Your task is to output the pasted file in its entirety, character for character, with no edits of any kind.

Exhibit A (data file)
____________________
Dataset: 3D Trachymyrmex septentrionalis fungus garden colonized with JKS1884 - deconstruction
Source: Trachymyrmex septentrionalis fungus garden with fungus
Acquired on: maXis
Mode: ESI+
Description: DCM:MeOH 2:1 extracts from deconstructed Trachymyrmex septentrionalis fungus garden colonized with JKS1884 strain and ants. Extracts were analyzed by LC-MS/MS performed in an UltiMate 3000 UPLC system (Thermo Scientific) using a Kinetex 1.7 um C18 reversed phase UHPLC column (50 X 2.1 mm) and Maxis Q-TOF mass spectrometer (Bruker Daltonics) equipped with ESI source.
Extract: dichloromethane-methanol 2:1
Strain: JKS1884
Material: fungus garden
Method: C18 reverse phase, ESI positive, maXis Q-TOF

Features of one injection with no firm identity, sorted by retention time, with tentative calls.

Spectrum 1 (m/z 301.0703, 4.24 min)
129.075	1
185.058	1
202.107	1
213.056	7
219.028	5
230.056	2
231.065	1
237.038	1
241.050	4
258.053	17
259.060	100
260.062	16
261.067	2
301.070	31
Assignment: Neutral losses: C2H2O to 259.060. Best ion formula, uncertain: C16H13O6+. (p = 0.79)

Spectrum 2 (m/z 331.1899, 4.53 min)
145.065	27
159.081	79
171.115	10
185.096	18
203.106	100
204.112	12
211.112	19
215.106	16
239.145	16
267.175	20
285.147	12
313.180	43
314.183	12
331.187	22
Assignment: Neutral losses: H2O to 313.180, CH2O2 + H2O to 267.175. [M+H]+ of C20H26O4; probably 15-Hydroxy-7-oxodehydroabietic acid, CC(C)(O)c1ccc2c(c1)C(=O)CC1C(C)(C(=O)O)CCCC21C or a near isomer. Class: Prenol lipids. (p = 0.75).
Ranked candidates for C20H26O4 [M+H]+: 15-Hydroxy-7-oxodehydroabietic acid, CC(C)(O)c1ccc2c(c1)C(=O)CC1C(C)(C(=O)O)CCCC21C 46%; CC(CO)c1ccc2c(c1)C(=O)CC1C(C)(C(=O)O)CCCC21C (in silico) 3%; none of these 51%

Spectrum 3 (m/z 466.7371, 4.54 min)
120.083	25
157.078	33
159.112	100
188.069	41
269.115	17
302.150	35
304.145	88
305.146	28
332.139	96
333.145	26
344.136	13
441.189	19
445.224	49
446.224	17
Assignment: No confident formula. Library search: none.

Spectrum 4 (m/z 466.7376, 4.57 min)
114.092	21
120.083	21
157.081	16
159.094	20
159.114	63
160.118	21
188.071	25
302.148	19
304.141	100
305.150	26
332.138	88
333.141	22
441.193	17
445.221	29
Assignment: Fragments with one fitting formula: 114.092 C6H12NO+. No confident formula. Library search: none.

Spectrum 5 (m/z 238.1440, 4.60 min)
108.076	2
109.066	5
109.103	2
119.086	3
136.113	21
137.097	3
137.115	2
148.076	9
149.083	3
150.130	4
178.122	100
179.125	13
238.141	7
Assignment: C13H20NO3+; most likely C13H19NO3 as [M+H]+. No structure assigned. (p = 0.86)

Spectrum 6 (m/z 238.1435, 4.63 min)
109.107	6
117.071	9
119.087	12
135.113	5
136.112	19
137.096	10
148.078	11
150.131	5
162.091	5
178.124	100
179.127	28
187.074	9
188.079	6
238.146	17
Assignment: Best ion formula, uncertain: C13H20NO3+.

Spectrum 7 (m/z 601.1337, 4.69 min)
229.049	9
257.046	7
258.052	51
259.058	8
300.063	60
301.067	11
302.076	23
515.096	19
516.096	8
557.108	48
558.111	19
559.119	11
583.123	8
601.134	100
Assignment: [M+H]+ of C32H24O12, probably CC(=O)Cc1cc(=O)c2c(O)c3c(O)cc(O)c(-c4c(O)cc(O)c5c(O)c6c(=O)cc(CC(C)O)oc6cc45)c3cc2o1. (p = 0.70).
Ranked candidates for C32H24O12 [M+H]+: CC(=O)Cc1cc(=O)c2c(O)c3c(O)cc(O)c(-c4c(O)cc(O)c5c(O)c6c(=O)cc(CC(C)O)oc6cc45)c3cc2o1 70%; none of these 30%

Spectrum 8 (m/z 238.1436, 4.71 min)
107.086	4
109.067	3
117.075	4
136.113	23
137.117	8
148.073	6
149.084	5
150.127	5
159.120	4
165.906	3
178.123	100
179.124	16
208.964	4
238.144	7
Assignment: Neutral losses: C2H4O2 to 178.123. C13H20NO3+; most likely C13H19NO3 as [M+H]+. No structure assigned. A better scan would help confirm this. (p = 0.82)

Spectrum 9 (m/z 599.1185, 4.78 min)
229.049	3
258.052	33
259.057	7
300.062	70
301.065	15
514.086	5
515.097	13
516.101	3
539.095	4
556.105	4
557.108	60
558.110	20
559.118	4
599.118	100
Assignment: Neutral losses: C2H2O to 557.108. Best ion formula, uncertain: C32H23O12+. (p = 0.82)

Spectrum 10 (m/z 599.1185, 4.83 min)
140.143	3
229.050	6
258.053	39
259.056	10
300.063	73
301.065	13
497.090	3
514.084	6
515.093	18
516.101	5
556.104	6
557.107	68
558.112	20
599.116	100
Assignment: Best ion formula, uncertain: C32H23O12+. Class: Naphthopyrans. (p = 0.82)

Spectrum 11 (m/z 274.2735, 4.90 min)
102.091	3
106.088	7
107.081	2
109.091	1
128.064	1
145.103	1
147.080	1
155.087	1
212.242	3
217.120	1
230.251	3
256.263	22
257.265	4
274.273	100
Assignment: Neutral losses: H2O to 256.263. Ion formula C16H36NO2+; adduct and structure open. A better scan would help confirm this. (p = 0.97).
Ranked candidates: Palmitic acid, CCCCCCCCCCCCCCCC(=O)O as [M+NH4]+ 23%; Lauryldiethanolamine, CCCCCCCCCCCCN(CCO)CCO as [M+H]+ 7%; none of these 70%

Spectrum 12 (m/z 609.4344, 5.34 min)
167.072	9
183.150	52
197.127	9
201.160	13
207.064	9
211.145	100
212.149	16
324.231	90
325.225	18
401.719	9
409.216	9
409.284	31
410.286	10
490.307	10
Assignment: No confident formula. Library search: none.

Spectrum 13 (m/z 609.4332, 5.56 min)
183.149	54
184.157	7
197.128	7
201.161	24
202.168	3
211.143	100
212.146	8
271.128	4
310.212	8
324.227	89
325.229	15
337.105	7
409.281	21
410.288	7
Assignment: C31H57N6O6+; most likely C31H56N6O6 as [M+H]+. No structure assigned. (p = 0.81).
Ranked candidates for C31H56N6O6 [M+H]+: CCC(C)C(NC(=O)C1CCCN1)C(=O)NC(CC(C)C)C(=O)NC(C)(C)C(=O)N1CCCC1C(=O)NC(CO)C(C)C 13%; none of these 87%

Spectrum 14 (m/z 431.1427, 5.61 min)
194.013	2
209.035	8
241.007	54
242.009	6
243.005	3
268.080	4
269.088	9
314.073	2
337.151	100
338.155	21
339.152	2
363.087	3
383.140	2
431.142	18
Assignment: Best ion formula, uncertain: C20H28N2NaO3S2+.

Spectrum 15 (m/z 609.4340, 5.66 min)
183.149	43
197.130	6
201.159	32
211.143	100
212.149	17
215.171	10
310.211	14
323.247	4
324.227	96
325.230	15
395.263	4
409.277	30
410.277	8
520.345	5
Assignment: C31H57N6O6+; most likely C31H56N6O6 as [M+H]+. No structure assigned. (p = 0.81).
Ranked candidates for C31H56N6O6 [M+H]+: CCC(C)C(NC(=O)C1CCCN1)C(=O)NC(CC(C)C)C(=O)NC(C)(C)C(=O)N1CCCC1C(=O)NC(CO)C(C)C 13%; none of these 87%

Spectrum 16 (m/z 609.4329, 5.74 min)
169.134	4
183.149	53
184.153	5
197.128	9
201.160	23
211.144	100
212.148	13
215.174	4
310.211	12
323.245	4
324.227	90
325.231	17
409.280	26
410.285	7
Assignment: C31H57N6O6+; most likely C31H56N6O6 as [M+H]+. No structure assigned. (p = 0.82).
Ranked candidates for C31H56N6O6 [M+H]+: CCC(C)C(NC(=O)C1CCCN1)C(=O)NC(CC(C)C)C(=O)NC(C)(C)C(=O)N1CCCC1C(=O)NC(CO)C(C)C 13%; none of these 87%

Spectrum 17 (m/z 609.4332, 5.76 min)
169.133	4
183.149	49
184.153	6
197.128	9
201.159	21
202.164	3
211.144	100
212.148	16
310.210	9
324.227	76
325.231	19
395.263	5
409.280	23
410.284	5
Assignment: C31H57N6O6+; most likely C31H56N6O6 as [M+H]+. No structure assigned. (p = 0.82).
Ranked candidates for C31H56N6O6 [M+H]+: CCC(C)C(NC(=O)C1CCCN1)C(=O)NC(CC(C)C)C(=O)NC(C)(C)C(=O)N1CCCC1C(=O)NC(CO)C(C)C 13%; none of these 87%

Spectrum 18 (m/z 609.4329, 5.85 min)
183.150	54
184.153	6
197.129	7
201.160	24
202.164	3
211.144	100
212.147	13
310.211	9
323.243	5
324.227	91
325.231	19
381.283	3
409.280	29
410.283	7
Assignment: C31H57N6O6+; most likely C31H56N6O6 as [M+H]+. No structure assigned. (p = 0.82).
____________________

Dataset: 3D Trachymyrmex septentrionalis fungus garden colonized with JKS1884 - deconstruction
Source: Trachymyrmex septentrionalis fungus garden with fungus
Acquired on: maXis
Mode: ESI+
Description: DCM:MeOH 2:1 extracts from deconstructed Trachymyrmex septentrionalis fungus garden colonized with JKS1884 strain and ants. Extracts were analyzed by LC-MS/MS performed in an UltiMate 3000 UPLC system (Thermo Scientific) using a Kinetex 1.7 um C18 reversed phase UHPLC column (50 X 2.1 mm) and Maxis Q-TOF mass spectrometer (Bruker Daltonics) equipped with ESI source.
Extract: dichloromethane-methanol 2:1
Strain: JKS1884
Material: fungus garden
Method: C18 reverse phase, ESI positive, maXis Q-TOF

Features of one injection with no firm identity, sorted by retention time, with tentative calls.

Spectrum 1 (m/z 301.0703, 4.24 min)
129.075	1
185.058	1
202.107	1
213.056	7
219.028	5
230.056	2
231.065	1
237.038	1
241.050	4
258.053	17
259.060	100
260.062	16
261.067	2
301.070	31
Assignment: Neutral losses: C2H2O to 259.060. Best ion formula, uncertain: C16H13O6+. (p = 0.79)

Spectrum 2 (m/z 331.1899, 4.53 min)
145.065	27
159.081	79
171.115	10
185.096	18
203.106	100
204.112	12
211.112	19
215.106	16
239.145	16
267.175	20
285.147	12
313.180	43
314.183	12
331.187	22
Assignment: Neutral losses: H2O to 313.180, CH2O2 + H2O to 267.175. [M+H]+ of C20H26O4; probably 15-Hydroxy-7-oxodehydroabietic acid, CC(C)(O)c1ccc2c(c1)C(=O)CC1C(C)(C(=O)O)CCCC21C or a near isomer. Class: Prenol lipids. (p = 0.75).
Ranked candidates for C20H26O4 [M+H]+: 15-Hydroxy-7-oxodehydroabietic acid, CC(C)(O)c1ccc2c(c1)C(=O)CC1C(C)(C(=O)O)CCCC21C 46%; CC(CO)c1ccc2c(c1)C(=O)CC1C(C)(C(=O)O)CCCC21C (in silico) 3%; none of these 51%

Spectrum 3 (m/z 466.7371, 4.54 min)
120.083	25
157.078	33
159.112	100
188.069	41
269.115	17
302.150	35
304.145	88
305.146	28
332.139	96
333.145	26
344.136	13
441.189	19
445.224	49
446.224	17
Assignment: No confident formula. Library search: none.

Spectrum 4 (m/z 466.7376, 4.57 min)
114.092	21
120.083	21
157.081	16
159.094	20
159.114	63
160.118	21
188.071	25
302.148	19
304.141	100
305.150	26
332.138	88
333.141	22
441.193	17
445.221	29
Assignment: Fragments with one fitting formula: 114.092 C6H12NO+. No confident formula. Library search: none.

Spectrum 5 (m/z 238.1440, 4.60 min)
108.076	2
109.066	5
109.103	2
119.086	3
136.113	21
137.097	3
137.115	2
148.076	9
149.083	3
150.130	4
178.122	100
179.125	13
238.141	7
Assignment: C13H20NO3+; most likely C13H19NO3 as [M+H]+. No structure assigned. (p = 0.86)

Spectrum 6 (m/z 238.1435, 4.63 min)
109.107	6
117.071	9
119.087	12
135.113	5
136.112	19
137.096	10
148.078	11
150.131	5
162.091	5
178.124	100
179.127	28
187.074	9
188.079	6
238.146	17
Assignment: Best ion formula, uncertain: C13H20NO3+.

Spectrum 7 (m/z 601.1337, 4.69 min)
229.049	9
257.046	7
258.052	51
259.058	8
300.063	60
301.067	11
302.076	23
515.096	19
516.096	8
557.108	48
558.111	19
559.119	11
583.123	8
601.134	100
Assignment: [M+H]+ of C32H24O12, probably CC(=O)Cc1cc(=O)c2c(O)c3c(O)cc(O)c(-c4c(O)cc(O)c5c(O)c6c(=O)cc(CC(C)O)oc6cc45)c3cc2o1. (p = 0.70).
Ranked candidates for C32H24O12 [M+H]+: CC(=O)Cc1cc(=O)c2c(O)c3c(O)cc(O)c(-c4c(O)cc(O)c5c(O)c6c(=O)cc(CC(C)O)oc6cc45)c3cc2o1 70%; none of these 30%

Spectrum 8 (m/z 238.1436, 4.71 min)
107.086	4
109.067	3
117.075	4
136.113	23
137.117	8
148.073	6
149.084	5
150.127	5
159.120	4
165.906	3
178.123	100
179.124	16
208.964	4
238.144	7
Assignment: Neutral losses: C2H4O2 to 178.123. C13H20NO3+; most likely C13H19NO3 as [M+H]+. No structure assigned. A better scan would help confirm this. (p = 0.82)

Spectrum 9 (m/z 599.1185, 4.78 min)
229.049	3
258.052	33
259.057	7
300.062	70
301.065	15
514.086	5
515.097	13
516.101	3
539.095	4
556.105	4
557.108	60
558.110	20
559.118	4
599.118	100
Assignment: Neutral losses: C2H2O to 557.108. Best ion formula, uncertain: C32H23O12+. (p = 0.82)

Spectrum 10 (m/z 599.1185, 4.83 min)
140.143	3
229.050	6
258.053	39
259.056	10
300.063	73
301.065	13
497.090	3
514.084	6
515.093	18
516.101	5
556.104	6
557.107	68
558.112	20
599.116	100
Assignment: Best ion formula, uncertain: C32H23O12+. Class: Naphthopyrans. (p = 0.82)

Spectrum 11 (m/z 274.2735, 4.90 min)
102.091	3
106.088	7
107.081	2
109.091	1
128.064	1
145.103	1
147.080	1
155.087	1
212.242	3
217.120	1
230.251	3
256.263	22
257.265	4
274.273	100
Assignment: Neutral losses: H2O to 256.263. Ion formula C16H36NO2+; adduct and structure open. A better scan would help confirm this. (p = 0.97).
Ranked candidates: Palmitic acid, CCCCCCCCCCCCCCCC(=O)O as [M+NH4]+ 23%; Lauryldiethanolamine, CCCCCCCCCCCCN(CCO)CCO as [M+H]+ 7%; none of these 70%

Spectrum 12 (m/z 609.4344, 5.34 min)
167.072	9
183.150	52
197.127	9
201.160	13
207.064	9
211.145	100
212.149	16
324.231	90
325.225	18
401.719	9
409.216	9
409.284	31
410.286	10
490.307	10
Assignment: No confident formula. Library search: none.

Spectrum 13 (m/z 609.4332, 5.56 min)
183.149	54
184.157	7
197.128	7
201.161	24
202.168	3
211.143	100
212.146	8
271.128	4
310.212	8
324.227	89
325.229	15
337.105	7
409.281	21
410.288	7
Assignment: C31H57N6O6+; most likely C31H56N6O6 as [M+H]+. No structure assigned. (p = 0.81).
Ranked candidates for C31H56N6O6 [M+H]+: CCC(C)C(NC(=O)C1CCCN1)C(=O)NC(CC(C)C)C(=O)NC(C)(C)C(=O)N1CCCC1C(=O)NC(CO)C(C)C 13%; none of these 87%

Spectrum 14 (m/z 431.1427, 5.61 min)
194.013	2
209.035	8
241.007	54
242.009	6
243.005	3
268.080	4
269.088	9
314.073	2
337.151	100
338.155	21
339.152	2
363.087	3
383.140	2
431.142	18
Assignment: Best ion formula, uncertain: C20H28N2NaO3S2+.

Spectrum 15 (m/z 609.4340, 5.66 min)
183.149	43
197.130	6
201.159	32
211.143	100
212.149	17
215.171	10
310.211	14
323.247	4
324.227	96
325.230	15
395.263	4
409.277	30
410.277	8
520.345	5
Assignment: C31H57N6O6+; most likely C31H56N6O6 as [M+H]+. No structure assigned. (p = 0.81).
Ranked candidates for C31H56N6O6 [M+H]+: CCC(C)C(NC(=O)C1CCCN1)C(=O)NC(CC(C)C)C(=O)NC(C)(C)C(=O)N1CCCC1C(=O)NC(CO)C(C)C 13%; none of these 87%

Spectrum 16 (m/z 609.4329, 5.74 min)
169.134	4
183.149	53
184.153	5
197.128	9
201.160	23
211.144	100
212.148	13
215.174	4
310.211	12
323.245	4
324.227	90
325.231	17
409.280	26
410.285	7
Assignment: C31H57N6O6+; most likely C31H56N6O6 as [M+H]+. No structure assigned. (p = 0.82).
Ranked candidates for C31H56N6O6 [M+H]+: CCC(C)C(NC(=O)C1CCCN1)C(=O)NC(CC(C)C)C(=O)NC(C)(C)C(=O)N1CCCC1C(=O)NC(CO)C(C)C 13%; none of these 87%

Spectrum 17 (m/z 609.4332, 5.76 min)
169.133	4
183.149	49
184.153	6
197.128	9
201.159	21
202.164	3
211.144	100
212.148	16
310.210	9
324.227	76
325.231	19
395.263	5
409.280	23
410.284	5
Assignment: C31H57N6O6+; most likely C31H56N6O6 as [M+H]+. No structure assigned. (p = 0.82).
Ranked candidates for C31H56N6O6 [M+H]+: CCC(C)C(NC(=O)C1CCCN1)C(=O)NC(CC(C)C)C(=O)NC(C)(C)C(=O)N1CCCC1C(=O)NC(CO)C(C)C 13%; none of these 87%

Spectrum 18 (m/z 609.4329, 5.85 min)
183.150	54
184.153	6
197.129	7
201.160	24
202.164	3
211.144	100
212.147	13
310.211	9
323.243	5
324.227	91
325.231	19
381.283	3
409.280	29
410.283	7
Assignment: C31H57N6O6+; most likely C31H56N6O6 as [M+H]+. No structure assigned. (p = 0.82).